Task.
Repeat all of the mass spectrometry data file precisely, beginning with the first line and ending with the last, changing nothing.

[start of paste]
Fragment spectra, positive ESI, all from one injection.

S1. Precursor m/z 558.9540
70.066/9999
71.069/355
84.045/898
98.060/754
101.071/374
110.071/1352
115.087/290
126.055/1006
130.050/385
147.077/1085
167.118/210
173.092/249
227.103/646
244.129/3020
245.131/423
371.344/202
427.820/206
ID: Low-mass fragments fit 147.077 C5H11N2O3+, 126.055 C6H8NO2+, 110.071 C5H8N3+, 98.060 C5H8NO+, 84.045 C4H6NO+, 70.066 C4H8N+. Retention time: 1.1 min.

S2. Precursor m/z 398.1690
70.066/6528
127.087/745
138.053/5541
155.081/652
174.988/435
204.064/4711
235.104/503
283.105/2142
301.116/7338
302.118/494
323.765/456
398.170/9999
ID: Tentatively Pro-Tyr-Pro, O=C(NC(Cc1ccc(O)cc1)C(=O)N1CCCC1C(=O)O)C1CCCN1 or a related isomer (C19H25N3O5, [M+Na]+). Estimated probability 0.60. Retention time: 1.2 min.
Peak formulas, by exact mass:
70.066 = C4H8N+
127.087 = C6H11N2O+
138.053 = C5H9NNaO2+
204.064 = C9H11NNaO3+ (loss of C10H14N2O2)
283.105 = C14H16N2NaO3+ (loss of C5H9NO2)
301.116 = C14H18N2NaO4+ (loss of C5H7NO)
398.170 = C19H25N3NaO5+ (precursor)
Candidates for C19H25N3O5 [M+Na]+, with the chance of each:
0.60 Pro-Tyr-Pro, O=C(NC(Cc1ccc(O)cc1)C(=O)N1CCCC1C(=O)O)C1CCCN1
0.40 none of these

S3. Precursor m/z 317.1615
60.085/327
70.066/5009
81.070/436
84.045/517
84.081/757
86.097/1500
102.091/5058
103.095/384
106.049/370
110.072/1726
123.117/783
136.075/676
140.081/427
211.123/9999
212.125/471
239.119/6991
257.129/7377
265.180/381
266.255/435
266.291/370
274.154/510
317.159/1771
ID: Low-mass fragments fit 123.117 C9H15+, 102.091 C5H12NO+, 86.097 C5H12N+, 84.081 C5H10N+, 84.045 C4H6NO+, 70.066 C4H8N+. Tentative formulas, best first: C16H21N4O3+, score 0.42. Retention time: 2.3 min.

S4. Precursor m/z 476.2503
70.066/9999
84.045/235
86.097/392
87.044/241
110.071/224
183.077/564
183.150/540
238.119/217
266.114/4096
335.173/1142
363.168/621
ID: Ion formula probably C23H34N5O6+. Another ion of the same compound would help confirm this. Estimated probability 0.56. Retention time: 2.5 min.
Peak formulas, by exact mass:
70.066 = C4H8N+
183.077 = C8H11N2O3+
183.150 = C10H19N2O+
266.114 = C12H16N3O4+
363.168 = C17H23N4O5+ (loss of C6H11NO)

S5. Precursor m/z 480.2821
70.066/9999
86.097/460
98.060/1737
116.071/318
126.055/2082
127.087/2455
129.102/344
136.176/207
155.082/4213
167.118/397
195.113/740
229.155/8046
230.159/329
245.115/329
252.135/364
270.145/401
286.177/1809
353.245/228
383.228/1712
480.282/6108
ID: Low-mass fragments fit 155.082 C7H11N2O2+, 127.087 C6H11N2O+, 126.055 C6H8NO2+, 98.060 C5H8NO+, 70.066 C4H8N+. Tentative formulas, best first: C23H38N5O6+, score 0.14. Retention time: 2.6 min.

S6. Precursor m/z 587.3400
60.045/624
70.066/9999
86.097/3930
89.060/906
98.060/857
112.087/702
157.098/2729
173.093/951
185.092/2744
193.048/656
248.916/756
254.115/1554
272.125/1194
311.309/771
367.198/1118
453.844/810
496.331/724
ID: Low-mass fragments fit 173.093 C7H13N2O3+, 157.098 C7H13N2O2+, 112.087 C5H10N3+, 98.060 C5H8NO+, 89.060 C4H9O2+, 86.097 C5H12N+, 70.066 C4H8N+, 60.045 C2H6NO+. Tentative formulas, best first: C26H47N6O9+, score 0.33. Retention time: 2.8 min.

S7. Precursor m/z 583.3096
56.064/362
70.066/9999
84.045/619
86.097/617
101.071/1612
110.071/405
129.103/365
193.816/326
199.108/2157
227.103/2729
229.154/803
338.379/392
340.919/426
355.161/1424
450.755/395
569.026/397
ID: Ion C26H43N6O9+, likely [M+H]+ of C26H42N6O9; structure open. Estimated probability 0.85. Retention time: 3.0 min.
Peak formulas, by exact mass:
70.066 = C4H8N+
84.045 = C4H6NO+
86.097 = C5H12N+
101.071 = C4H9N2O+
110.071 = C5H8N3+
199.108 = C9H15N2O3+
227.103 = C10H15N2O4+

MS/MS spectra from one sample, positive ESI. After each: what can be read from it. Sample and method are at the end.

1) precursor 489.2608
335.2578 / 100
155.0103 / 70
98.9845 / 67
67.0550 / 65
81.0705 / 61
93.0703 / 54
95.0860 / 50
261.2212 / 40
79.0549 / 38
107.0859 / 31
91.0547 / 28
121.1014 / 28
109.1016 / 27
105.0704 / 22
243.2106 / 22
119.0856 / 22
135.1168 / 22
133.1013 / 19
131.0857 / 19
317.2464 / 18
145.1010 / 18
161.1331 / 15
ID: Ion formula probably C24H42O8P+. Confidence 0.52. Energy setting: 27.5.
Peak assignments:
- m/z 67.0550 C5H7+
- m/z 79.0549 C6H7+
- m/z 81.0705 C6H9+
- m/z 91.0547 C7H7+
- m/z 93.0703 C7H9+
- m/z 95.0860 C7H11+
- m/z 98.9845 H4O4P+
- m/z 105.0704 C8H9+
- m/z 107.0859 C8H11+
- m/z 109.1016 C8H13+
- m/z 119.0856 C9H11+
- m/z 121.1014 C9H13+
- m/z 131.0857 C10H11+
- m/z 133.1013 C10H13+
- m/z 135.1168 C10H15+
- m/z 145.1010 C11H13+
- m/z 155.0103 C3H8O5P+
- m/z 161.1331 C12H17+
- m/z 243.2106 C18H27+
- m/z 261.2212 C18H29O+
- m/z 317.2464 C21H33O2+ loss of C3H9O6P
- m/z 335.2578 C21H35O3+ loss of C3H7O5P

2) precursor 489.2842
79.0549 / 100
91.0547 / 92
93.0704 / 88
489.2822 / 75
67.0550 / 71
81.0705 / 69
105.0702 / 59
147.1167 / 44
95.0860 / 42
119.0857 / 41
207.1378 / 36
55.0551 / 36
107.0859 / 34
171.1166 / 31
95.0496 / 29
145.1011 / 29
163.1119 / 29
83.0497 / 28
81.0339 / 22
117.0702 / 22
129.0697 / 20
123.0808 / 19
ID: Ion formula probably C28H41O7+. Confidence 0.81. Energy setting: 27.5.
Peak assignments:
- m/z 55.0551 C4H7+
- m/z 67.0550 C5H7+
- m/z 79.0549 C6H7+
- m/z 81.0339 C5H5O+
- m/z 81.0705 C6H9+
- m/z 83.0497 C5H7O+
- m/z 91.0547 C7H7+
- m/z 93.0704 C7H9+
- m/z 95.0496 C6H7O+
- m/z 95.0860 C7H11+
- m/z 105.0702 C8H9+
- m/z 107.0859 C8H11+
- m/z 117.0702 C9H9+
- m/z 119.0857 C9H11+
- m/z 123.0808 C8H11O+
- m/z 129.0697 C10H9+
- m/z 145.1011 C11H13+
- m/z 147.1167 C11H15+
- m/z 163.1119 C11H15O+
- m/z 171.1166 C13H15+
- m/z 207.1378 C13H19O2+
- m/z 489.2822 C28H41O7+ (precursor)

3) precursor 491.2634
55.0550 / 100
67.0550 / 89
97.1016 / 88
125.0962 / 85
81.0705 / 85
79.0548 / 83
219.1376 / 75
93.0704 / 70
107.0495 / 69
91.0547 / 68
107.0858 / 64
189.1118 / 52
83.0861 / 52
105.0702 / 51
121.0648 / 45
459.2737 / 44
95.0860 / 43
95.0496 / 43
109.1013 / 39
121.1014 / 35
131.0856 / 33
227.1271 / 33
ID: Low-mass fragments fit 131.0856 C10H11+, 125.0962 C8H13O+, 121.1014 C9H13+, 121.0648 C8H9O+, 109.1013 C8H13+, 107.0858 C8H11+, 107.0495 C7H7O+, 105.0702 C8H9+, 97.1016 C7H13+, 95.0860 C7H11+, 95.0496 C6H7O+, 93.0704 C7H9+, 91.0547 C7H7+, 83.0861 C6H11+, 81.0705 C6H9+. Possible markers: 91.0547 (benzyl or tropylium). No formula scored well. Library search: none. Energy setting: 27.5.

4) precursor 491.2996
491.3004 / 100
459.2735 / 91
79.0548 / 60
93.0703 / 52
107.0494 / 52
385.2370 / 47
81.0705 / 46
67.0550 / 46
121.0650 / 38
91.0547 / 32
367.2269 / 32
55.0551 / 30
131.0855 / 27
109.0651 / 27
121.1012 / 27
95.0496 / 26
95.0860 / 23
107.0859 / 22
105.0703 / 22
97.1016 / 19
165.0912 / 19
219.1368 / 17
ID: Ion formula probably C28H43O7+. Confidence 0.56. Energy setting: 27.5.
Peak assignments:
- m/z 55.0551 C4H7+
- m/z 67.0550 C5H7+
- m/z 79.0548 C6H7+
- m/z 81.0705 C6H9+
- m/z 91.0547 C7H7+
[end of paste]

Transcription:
Fragment spectra, positive ESI, all from one injection.

S1. Precursor m/z 558.9540
70.066/9999
71.069/355
84.045/898
98.060/754
101.071/374
110.071/1352
115.087/290
126.055/1006
130.050/385
147.077/1085
167.118/210
173.092/249
227.103/646
244.129/3020
245.131/423
371.344/202
427.820/206
ID: Low-mass fragments fit 147.077 C5H11N2O3+, 126.055 C6H8NO2+, 110.071 C5H8N3+, 98.060 C5H8NO+, 84.045 C4H6NO+, 70.066 C4H8N+. Retention time: 1.1 min.

S2. Precursor m/z 398.1690
70.066/6528
127.087/745
138.053/5541
155.081/652
174.988/435
204.064/4711
235.104/503
283.105/2142
301.116/7338
302.118/494
323.765/456
398.170/9999
ID: Tentatively Pro-Tyr-Pro, O=C(NC(Cc1ccc(O)cc1)C(=O)N1CCCC1C(=O)O)C1CCCN1 or a related isomer (C19H25N3O5, [M+Na]+). Estimated probability 0.60. Retention time: 1.2 min.
Peak formulas, by exact mass:
70.066 = C4H8N+
127.087 = C6H11N2O+
138.053 = C5H9NNaO2+
204.064 = C9H11NNaO3+ (loss of C10H14N2O2)
283.105 = C14H16N2NaO3+ (loss of C5H9NO2)
301.116 = C14H18N2NaO4+ (loss of C5H7NO)
398.170 = C19H25N3NaO5+ (precursor)
Candidates for C19H25N3O5 [M+Na]+, with the chance of each:
0.60 Pro-Tyr-Pro, O=C(NC(Cc1ccc(O)cc1)C(=O)N1CCCC1C(=O)O)C1CCCN1
0.40 none of these

S3. Precursor m/z 317.1615
60.085/327
70.066/5009
81.070/436
84.045/517
84.081/757
86.097/1500
102.091/5058
103.095/384
106.049/370
110.072/1726
123.117/783
136.075/676
140.081/427
211.123/9999
212.125/471
239.119/6991
257.129/7377
265.180/381
266.255/435
266.291/370
274.154/510
317.159/1771
ID: Low-mass fragments fit 123.117 C9H15+, 102.091 C5H12NO+, 86.097 C5H12N+, 84.081 C5H10N+, 84.045 C4H6NO+, 70.066 C4H8N+. Tentative formulas, best first: C16H21N4O3+, score 0.42. Retention time: 2.3 min.

S4. Precursor m/z 476.2503
70.066/9999
84.045/235
86.097/392
87.044/241
110.071/224
183.077/564
183.150/540
238.119/217
266.114/4096
335.173/1142
363.168/621
ID: Ion formula probably C23H34N5O6+. Another ion of the same compound would help confirm this. Estimated probability 0.56. Retention time: 2.5 min.
Peak formulas, by exact mass:
70.066 = C4H8N+
183.077 = C8H11N2O3+
183.150 = C10H19N2O+
266.114 = C12H16N3O4+
363.168 = C17H23N4O5+ (loss of C6H11NO)

S5. Precursor m/z 480.2821
70.066/9999
86.097/460
98.060/1737
116.071/318
126.055/2082
127.087/2455
129.102/344
136.176/207
155.082/4213
167.118/397
195.113/740
229.155/8046
230.159/329
245.115/329
252.135/364
270.145/401
286.177/1809
353.245/228
383.228/1712
480.282/6108
ID: Low-mass fragments fit 155.082 C7H11N2O2+, 127.087 C6H11N2O+, 126.055 C6H8NO2+, 98.060 C5H8NO+, 70.066 C4H8N+. Tentative formulas, best first: C23H38N5O6+, score 0.14. Retention time: 2.6 min.

S6. Precursor m/z 587.3400
60.045/624
70.066/9999
86.097/3930
89.060/906
98.060/857
112.087/702
157.098/2729
173.093/951
185.092/2744
193.048/656
248.916/756
254.115/1554
272.125/1194
311.309/771
367.198/1118
453.844/810
496.331/724
ID: Low-mass fragments fit 173.093 C7H13N2O3+, 157.098 C7H13N2O2+, 112.087 C5H10N3+, 98.060 C5H8NO+, 89.060 C4H9O2+, 86.097 C5H12N+, 70.066 C4H8N+, 60.045 C2H6NO+. Tentative formulas, best first: C26H47N6O9+, score 0.33. Retention time: 2.8 min.

S7. Precursor m/z 583.3096
56.064/362
70.066/9999
84.045/619
86.097/617
101.071/1612
110.071/405
129.103/365
193.816/326
199.108/2157
227.103/2729
229.154/803
338.379/392
340.919/426
355.161/1424
450.755/395
569.026/397
ID: Ion C26H43N6O9+, likely [M+H]+ of C26H42N6O9; structure open. Estimated probability 0.85. Retention time: 3.0 min.
Peak formulas, by exact mass:
70.066 = C4H8N+
84.045 = C4H6NO+
86.097 = C5H12N+
101.071 = C4H9N2O+
110.071 = C5H8N3+
199.108 = C9H15N2O3+
227.103 = C10H15N2O4+

MS/MS spectra from one sample, positive ESI. After each: what can be read from it. Sample and method are at the end.

1) precursor 489.2608
335.2578 / 100
155.0103 / 70
98.9845 / 67
67.0550 / 65
81.0705 / 61
93.0703 / 54
95.0860 / 50
261.2212 / 40
79.0549 / 38
107.0859 / 31
91.0547 / 28
121.1014 / 28
109.1016 / 27
105.0704 / 22
243.2106 / 22
119.0856 / 22
135.1168 / 22
133.1013 / 19
131.0857 / 19
317.2464 / 18
145.1010 / 18
161.1331 / 15
ID: Ion formula probably C24H42O8P+. Confidence 0.52. Energy setting: 27.5.
Peak assignments:
- m/z 67.0550 C5H7+
- m/z 79.0549 C6H7+
- m/z 81.0705 C6H9+
- m/z 91.0547 C7H7+
- m/z 93.0703 C7H9+
- m/z 95.0860 C7H11+
- m/z 98.9845 H4O4P+
- m/z 105.0704 C8H9+
- m/z 107.0859 C8H11+
- m/z 109.1016 C8H13+
- m/z 119.0856 C9H11+
- m/z 121.1014 C9H13+
- m/z 131.0857 C10H11+
- m/z 133.1013 C10H13+
- m/z 135.1168 C10H15+
- m/z 145.1010 C11H13+
- m/z 155.0103 C3H8O5P+
- m/z 161.1331 C12H17+
- m/z 243.2106 C18H27+
- m/z 261.2212 C18H29O+
- m/z 317.2464 C21H33O2+ loss of C3H9O6P
- m/z 335.2578 C21H35O3+ loss of C3H7O5P

2) precursor 489.2842
79.0549 / 100
91.0547 / 92
93.0704 / 88
489.2822 / 75
67.0550 / 71
81.0705 / 69
105.0702 / 59
147.1167 / 44
95.0860 / 42
119.0857 / 41
207.1378 / 36
55.0551 / 36
107.0859 / 34
171.1166 / 31
95.0496 / 29
145.1011 / 29
163.1119 / 29
83.0497 / 28
81.0339 / 22
117.0702 / 22
129.0697 / 20
123.0808 / 19
ID: Ion formula probably C28H41O7+. Confidence 0.81. Energy setting: 27.5.
Peak assignments:
- m/z 55.0551 C4H7+
- m/z 67.0550 C5H7+
- m/z 79.0549 C6H7+
- m/z 81.0339 C5H5O+
- m/z 81.0705 C6H9+
- m/z 83.0497 C5H7O+
- m/z 91.0547 C7H7+
- m/z 93.0704 C7H9+
- m/z 95.0496 C6H7O+
- m/z 95.0860 C7H11+
- m/z 105.0702 C8H9+
- m/z 107.0859 C8H11+
- m/z 117.0702 C9H9+
- m/z 119.0857 C9H11+
- m/z 123.0808 C8H11O+
- m/z 129.0697 C10H9+
- m/z 145.1011 C11H13+
- m/z 147.1167 C11H15+
- m/z 163.1119 C11H15O+
- m/z 171.1166 C13H15+
- m/z 207.1378 C13H19O2+
- m/z 489.2822 C28H41O7+ (precursor)

3) precursor 491.2634
55.0550 / 100
67.0550 / 89
97.1016 / 88
125.0962 / 85
81.0705 / 85
79.0548 / 83
219.1376 / 75
93.0704 / 70
107.0495 / 69
91.0547 / 68
107.0858 / 64
189.1118 / 52
83.0861 / 52
105.0702 / 51
121.0648 / 45
459.2737 / 44
95.0860 / 43
95.0496 / 43
109.1013 / 39
121.1014 / 35
131.0856 / 33
227.1271 / 33
ID: Low-mass fragments fit 131.0856 C10H11+, 125.0962 C8H13O+, 121.1014 C9H13+, 121.0648 C8H9O+, 109.1013 C8H13+, 107.0858 C8H11+, 107.0495 C7H7O+, 105.0702 C8H9+, 97.1016 C7H13+, 95.0860 C7H11+, 95.0496 C6H7O+, 93.0704 C7H9+, 91.0547 C7H7+, 83.0861 C6H11+, 81.0705 C6H9+. Possible markers: 91.0547 (benzyl or tropylium). No formula scored well. Library search: none. Energy setting: 27.5.

4) precursor 491.2996
491.3004 / 100
459.2735 / 91
79.0548 / 60
93.0703 / 52
107.0494 / 52
385.2370 / 47
81.0705 / 46
67.0550 / 46
121.0650 / 38
91.0547 / 32
367.2269 / 32
55.0551 / 30
131.0855 / 27
109.0651 / 27
121.1012 / 27
95.0496 / 26
95.0860 / 23
107.0859 / 22
105.0703 / 22
97.1016 / 19
165.0912 / 19
219.1368 / 17
ID: Ion formula probably C28H43O7+. Confidence 0.56. Energy setting: 27.5.
Peak assignments:
- m/z 55.0551 C4H7+
- m/z 67.0550 C5H7+
- m/z 79.0548 C6H7+
- m/z 81.0705 C6H9+
- m/z 91.0547 C7H7+